Sunday, January 29, 2017

JR Newsletter: 29 January 2017 (329)

David Finkelstein wrote with an article for the JR Newsletter, which you may access by clicking this link: 

David advised, "the majority of this article was part of my JRCS presentation at the 2017 FUN Show.  A letter from Secretary of State Edmund Randolph to President Washington, dated October 16, 1794, has shed additional light on the release of the 1794 dollars and who received them."  The title of the article is The First 1794 Dollar Released From The Mint.


Fellow collectors who pursue "complete sets" by die marriage will appreciate this contribution from Louis Scuderi:

I guess that when it comes to finding rare half dimes I have to be up at 3 in the morning. That is the time of day I found my 1835 LM12 some years ago. Well, 3 AM was good for me again. I was up late working and decided to take one more look around eBay before I closed down for the night (actually morning!). An 1833 half dime with a small and very, very, very fuzzy image popped up just as I was about to sign off. At first I thought- "been looking at the computer screen too long"- but damn if it didn't look like it could be an 1833 LM5. I spent 20 minutes appraising the coin and give it better than 75/25 chance of being the 1833 LM5 - the last variety that I needed for my capped bust half dime set. A Buy It Now to boot!

Bought it and then the waiting began, -my apprehension growing with each day as I tracked its path across the country. I thought “hopefully the guy was not using some stock photo, and “was my brain so fuzzy and addled at 3AM that I screwed up the attribution?” Even with the fuzzy pictures in hand and studying them over and over again I still couldn’t tell. Eventually I got to the point of convincing myself that I had misattributed the variety. Oh well, just some intense nervous anticipation for a few days!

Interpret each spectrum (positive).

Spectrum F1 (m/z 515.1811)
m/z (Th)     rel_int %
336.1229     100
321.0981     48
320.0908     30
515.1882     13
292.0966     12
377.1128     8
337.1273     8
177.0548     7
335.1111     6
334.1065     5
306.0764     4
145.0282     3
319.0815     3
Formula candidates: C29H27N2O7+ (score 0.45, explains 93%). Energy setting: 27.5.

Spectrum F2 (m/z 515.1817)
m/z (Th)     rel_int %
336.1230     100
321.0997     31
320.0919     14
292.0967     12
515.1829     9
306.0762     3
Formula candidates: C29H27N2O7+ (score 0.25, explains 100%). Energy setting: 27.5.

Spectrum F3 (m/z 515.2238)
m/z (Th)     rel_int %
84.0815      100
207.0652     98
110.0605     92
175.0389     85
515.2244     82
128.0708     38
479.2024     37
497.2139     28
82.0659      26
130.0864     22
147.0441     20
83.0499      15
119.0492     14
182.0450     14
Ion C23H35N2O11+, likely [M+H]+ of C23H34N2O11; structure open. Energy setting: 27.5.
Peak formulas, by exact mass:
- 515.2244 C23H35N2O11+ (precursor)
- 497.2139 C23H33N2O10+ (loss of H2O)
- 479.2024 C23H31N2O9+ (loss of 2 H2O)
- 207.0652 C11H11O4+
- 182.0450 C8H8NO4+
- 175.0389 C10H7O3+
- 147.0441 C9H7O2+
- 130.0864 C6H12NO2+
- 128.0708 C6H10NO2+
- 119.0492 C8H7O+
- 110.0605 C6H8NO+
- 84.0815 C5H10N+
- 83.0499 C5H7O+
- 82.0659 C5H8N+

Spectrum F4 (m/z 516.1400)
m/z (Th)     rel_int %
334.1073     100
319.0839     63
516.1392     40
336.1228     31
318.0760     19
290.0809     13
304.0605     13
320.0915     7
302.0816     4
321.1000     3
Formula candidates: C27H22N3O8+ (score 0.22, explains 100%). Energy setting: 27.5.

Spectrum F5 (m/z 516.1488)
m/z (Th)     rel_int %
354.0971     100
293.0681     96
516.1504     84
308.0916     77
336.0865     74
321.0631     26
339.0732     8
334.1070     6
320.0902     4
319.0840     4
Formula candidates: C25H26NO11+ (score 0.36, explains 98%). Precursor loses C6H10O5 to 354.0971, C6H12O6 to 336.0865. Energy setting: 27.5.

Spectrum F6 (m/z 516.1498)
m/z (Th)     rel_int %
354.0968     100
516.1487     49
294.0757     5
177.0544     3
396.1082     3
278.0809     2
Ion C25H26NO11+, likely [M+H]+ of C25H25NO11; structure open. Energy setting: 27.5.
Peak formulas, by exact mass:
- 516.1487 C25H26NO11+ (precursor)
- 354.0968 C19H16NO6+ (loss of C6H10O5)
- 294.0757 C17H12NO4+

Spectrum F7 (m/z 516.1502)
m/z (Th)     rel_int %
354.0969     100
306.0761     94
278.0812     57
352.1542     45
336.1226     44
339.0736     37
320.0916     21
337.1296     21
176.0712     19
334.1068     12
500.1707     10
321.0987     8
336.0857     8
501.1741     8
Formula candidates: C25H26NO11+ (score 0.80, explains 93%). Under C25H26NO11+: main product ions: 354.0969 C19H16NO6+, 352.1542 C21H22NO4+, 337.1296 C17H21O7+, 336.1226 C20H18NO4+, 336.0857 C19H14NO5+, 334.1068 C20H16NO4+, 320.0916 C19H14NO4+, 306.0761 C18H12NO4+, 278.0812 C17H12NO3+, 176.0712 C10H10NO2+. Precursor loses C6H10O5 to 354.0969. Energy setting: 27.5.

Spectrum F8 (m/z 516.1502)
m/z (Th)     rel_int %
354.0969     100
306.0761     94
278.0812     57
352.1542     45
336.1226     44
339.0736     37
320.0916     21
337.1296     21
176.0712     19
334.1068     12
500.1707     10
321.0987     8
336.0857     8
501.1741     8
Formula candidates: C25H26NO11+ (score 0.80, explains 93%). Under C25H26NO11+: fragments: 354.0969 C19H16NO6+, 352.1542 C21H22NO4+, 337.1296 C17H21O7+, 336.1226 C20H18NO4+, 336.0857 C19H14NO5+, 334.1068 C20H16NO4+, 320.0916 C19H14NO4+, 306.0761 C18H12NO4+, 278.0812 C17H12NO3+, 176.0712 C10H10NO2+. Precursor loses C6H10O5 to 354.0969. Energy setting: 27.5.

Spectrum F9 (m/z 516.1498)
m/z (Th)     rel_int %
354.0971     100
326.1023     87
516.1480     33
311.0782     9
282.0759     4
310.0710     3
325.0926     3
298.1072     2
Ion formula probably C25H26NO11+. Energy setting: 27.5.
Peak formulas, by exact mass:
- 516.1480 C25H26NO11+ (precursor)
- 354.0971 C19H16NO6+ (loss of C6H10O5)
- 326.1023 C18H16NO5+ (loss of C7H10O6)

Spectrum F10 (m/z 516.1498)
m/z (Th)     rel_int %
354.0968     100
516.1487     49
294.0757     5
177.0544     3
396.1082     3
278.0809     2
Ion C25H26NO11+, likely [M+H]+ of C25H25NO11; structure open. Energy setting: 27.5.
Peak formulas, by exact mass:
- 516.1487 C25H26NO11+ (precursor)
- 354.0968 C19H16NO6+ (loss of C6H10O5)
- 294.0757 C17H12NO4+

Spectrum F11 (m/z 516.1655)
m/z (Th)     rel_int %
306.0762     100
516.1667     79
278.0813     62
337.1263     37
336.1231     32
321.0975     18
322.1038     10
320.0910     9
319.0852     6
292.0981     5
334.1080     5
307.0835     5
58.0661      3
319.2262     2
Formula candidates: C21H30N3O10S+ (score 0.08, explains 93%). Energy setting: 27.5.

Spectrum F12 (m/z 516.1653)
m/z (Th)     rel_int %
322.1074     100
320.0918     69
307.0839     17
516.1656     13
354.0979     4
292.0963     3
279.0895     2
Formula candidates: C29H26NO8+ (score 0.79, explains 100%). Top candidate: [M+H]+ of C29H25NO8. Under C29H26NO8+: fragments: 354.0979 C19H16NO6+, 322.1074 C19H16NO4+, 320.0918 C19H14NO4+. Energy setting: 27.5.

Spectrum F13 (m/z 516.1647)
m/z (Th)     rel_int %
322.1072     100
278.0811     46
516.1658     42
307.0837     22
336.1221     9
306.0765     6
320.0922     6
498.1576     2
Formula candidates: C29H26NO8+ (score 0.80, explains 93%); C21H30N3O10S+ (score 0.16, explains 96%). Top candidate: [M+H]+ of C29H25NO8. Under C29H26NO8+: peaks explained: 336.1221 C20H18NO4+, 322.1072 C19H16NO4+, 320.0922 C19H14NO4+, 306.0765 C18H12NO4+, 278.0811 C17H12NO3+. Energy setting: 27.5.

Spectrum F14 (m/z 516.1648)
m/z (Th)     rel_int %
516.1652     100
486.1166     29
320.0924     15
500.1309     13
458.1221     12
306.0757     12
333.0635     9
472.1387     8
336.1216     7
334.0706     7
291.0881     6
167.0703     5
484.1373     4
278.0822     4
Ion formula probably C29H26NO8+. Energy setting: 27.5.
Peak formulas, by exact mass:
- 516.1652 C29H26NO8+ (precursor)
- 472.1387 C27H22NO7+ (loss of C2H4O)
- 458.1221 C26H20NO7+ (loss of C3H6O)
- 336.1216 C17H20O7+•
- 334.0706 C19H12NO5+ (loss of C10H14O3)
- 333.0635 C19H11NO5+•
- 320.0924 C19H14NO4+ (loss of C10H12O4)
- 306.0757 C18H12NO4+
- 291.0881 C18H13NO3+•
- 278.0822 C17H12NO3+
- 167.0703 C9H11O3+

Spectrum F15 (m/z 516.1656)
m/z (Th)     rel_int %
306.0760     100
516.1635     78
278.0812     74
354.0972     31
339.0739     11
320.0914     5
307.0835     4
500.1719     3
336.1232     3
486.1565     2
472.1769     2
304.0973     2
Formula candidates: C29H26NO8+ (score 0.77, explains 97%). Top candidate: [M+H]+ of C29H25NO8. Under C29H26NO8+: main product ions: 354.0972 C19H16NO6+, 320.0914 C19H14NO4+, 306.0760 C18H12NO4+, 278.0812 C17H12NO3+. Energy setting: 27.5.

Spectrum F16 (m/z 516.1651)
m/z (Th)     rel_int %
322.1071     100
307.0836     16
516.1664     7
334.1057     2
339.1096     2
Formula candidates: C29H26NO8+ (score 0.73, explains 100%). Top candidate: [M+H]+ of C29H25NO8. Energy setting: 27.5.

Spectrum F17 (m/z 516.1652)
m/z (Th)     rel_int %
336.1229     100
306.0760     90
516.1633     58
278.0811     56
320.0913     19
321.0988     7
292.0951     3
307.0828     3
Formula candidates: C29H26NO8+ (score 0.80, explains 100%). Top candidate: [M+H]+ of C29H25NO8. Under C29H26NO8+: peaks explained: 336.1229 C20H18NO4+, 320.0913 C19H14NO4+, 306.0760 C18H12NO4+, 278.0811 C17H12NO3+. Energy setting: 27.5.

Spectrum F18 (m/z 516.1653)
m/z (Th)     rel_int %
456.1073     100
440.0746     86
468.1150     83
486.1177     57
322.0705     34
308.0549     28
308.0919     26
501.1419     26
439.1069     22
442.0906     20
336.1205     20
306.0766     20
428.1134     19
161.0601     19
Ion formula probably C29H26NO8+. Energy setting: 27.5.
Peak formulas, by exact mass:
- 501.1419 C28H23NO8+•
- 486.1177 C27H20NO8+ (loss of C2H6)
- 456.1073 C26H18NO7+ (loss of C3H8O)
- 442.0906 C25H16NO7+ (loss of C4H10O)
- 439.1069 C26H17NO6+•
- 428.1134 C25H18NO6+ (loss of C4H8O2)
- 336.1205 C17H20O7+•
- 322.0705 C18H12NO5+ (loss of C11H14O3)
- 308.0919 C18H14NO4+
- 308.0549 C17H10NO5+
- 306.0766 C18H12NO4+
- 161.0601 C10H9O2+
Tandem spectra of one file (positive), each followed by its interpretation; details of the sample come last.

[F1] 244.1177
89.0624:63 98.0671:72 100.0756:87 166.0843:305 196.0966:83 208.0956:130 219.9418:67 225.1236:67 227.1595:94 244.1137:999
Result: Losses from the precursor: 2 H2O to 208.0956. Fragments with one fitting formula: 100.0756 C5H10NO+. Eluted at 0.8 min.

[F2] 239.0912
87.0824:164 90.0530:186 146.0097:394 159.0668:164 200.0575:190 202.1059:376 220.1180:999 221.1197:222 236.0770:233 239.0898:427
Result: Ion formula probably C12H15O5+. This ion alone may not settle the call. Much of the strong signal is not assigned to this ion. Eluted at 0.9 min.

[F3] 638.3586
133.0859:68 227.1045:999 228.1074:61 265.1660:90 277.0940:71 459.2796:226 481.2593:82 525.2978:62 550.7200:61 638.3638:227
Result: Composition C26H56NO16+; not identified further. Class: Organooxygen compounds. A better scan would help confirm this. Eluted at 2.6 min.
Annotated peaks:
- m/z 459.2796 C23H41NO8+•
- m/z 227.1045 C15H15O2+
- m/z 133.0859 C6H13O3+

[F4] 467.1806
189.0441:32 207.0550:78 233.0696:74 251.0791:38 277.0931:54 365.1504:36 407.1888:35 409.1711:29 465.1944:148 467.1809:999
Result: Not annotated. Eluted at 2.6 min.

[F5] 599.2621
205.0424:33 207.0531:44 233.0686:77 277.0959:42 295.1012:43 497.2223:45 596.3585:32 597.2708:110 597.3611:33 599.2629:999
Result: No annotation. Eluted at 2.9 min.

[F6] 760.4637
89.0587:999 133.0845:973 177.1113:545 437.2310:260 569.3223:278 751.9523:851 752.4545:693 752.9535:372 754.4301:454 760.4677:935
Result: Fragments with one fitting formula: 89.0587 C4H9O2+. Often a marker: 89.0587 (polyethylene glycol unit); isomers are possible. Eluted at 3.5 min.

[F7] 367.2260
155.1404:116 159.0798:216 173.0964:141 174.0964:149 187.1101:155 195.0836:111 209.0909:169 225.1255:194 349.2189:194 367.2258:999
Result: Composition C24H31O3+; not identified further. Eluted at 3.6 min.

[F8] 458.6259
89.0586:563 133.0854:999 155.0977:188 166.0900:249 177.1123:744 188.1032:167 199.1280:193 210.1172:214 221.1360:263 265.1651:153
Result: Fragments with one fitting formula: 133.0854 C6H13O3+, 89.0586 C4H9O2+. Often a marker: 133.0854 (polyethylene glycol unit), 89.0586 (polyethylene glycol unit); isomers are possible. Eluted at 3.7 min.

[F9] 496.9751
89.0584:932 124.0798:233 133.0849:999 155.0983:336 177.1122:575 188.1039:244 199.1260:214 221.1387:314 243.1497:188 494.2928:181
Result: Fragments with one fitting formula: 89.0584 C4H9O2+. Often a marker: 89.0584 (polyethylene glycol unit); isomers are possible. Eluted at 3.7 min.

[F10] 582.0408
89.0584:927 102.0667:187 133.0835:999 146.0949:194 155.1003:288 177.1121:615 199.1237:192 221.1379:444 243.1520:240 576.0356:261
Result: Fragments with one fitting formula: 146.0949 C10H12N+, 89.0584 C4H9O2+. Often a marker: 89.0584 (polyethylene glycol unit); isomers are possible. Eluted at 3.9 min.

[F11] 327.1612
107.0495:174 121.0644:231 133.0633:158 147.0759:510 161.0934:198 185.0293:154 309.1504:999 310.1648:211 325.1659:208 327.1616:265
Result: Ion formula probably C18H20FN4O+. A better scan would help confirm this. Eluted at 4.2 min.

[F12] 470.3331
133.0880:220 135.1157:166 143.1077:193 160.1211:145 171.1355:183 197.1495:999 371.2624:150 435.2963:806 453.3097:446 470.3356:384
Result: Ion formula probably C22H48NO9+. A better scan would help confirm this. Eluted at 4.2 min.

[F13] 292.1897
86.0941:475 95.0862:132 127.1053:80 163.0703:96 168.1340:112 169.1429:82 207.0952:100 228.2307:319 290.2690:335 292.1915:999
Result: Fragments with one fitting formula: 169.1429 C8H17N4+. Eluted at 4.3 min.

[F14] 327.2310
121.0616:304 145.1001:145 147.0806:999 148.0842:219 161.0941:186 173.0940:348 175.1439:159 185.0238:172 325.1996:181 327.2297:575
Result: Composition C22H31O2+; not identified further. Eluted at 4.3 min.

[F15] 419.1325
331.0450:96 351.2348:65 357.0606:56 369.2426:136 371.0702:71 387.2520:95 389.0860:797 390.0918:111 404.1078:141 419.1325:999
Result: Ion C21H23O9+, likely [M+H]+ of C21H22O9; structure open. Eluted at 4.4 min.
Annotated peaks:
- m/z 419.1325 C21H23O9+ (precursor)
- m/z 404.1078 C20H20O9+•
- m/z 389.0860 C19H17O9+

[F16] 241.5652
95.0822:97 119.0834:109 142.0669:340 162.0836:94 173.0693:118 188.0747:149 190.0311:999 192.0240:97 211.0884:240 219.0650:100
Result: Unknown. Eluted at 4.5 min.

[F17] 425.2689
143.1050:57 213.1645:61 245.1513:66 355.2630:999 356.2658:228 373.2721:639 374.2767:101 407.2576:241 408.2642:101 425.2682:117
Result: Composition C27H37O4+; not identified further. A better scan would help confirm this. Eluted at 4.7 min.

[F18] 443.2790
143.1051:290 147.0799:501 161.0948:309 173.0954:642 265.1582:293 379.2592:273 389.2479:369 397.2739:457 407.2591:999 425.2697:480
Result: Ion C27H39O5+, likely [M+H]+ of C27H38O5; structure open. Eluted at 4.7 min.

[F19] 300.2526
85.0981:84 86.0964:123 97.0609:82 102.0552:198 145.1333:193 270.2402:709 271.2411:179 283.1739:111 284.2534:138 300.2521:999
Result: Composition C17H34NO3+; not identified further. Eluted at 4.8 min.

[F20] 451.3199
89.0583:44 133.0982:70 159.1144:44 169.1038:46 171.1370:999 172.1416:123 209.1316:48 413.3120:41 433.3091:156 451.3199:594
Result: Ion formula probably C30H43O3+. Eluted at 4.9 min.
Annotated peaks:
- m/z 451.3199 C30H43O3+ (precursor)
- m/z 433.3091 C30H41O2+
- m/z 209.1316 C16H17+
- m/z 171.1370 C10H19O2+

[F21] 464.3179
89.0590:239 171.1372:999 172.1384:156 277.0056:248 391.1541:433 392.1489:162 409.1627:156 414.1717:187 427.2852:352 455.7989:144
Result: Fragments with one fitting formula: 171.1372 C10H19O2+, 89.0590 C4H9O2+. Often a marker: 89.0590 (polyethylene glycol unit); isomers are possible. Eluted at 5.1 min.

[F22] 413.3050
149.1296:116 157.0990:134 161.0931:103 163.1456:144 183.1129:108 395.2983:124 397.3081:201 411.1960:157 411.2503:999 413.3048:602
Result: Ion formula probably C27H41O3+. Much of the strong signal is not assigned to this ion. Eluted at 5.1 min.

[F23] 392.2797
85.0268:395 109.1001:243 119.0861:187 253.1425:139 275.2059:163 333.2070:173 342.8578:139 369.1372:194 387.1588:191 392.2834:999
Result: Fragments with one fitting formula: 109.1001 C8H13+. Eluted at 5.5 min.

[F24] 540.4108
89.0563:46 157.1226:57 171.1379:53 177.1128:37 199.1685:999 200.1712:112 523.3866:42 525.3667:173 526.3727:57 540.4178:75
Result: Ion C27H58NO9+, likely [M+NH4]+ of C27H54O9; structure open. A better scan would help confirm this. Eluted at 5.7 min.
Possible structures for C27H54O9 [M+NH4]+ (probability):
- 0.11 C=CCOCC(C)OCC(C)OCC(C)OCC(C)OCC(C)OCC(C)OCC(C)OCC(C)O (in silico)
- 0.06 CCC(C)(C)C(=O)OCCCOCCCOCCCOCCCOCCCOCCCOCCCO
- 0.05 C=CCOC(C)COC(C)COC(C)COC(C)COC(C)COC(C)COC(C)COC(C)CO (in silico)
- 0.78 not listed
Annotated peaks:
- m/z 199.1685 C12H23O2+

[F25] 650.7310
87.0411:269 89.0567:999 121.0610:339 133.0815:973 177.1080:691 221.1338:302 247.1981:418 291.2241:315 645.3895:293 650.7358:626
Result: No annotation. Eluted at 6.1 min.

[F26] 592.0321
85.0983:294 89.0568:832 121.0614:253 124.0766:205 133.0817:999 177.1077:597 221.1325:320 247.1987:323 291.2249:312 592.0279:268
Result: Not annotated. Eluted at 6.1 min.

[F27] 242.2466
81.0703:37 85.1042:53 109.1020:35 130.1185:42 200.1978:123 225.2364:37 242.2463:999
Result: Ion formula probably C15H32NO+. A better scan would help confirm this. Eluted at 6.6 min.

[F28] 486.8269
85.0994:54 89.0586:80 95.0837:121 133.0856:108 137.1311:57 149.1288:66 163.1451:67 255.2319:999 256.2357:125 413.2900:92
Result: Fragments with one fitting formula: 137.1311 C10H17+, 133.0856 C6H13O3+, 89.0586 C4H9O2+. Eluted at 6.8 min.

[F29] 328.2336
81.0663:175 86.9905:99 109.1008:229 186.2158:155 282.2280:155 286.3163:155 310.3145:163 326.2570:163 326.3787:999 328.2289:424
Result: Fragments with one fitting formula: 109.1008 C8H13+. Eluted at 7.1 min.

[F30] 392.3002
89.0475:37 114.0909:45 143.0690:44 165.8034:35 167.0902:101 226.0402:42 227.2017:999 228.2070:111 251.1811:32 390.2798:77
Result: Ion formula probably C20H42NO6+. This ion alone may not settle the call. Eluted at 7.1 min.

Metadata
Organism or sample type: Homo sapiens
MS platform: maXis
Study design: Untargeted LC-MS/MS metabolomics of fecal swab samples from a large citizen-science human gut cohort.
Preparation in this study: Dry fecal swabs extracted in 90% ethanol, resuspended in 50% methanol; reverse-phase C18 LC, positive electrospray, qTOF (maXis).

For once I was blessed with an early arrival of a package. Tore it open and there it was! Capped bust half dimes by variety complete! See image. This coin is apparently number seven known. A solid R7.

So after 17 years of chasing this elusive variety, a near miss at auction, and a few purchases of low grade poorly imaged 1833 LM10’s on eBay, this variety finally was accounted for. I guess persistence pays off.

One final note- Of course some of my fellow collectors will remember the last time in 2010 that I did this for my second "complete" set of capped bust dimes. Sure enough someone went and found that 1827 JR14 a few months later. This raises an interesting question. Will lightning strike again and does this mean that we will soon be hearing of a new half dime variety?


(editor's note:  you may click on this image provided by Louis to open a larger version)


Gawain O'Connor sent this to us:

I found these passages in a general British book on coin collecting from 50 years ago. While not exactly flattering, it seems to aptly describe my collecting preferences - and perhaps the preferences of other members of JRCS.

Collins Nutshell Books:  Coin Collecting,  by T. Hanson, 1967, Collins, London and Glasgow

Chapter 4 Modern Coins

United States and Canada

As in most other series, the value of an American coin is arrived at mostly by its rarity; the condition is naturally important and so, too, is supply and demand. Sometimes one denomination is particularly popular and it is possible to obtain more than catalogue price for these specimens, whilst at a later date interest has turned to something else.

Apart from the perhaps astonishing values that are placed on some coins, the American series has little to recommend it to the numismatist. As with most other countries, the artistry in the nineteenth- and twentieth-century issues is generally poor. In the writer’s view, only the issues of the eighteenth and early nineteenth century, say to 1840, are worth collecting. Unfortunately, they are the most expensive!
Since the collector of American coins is considerably restricted in the number of coins he can collect, he is naturally concerned with slight variations in design. These variations, or die varieties as they are called, consist of such peculiarities as the addition of another stop in the legend, part of a letter being filled up on the die, a different expression on the face of Liberty, or the date being engraved over a preceding one, etc. Whilst this may be construed as more in keeping with pure numismatics than the ignoring of such varieties, and the collecting of coins simply for the sake of it, it has perhaps been carried too far in some instances.

Gawain O'Connor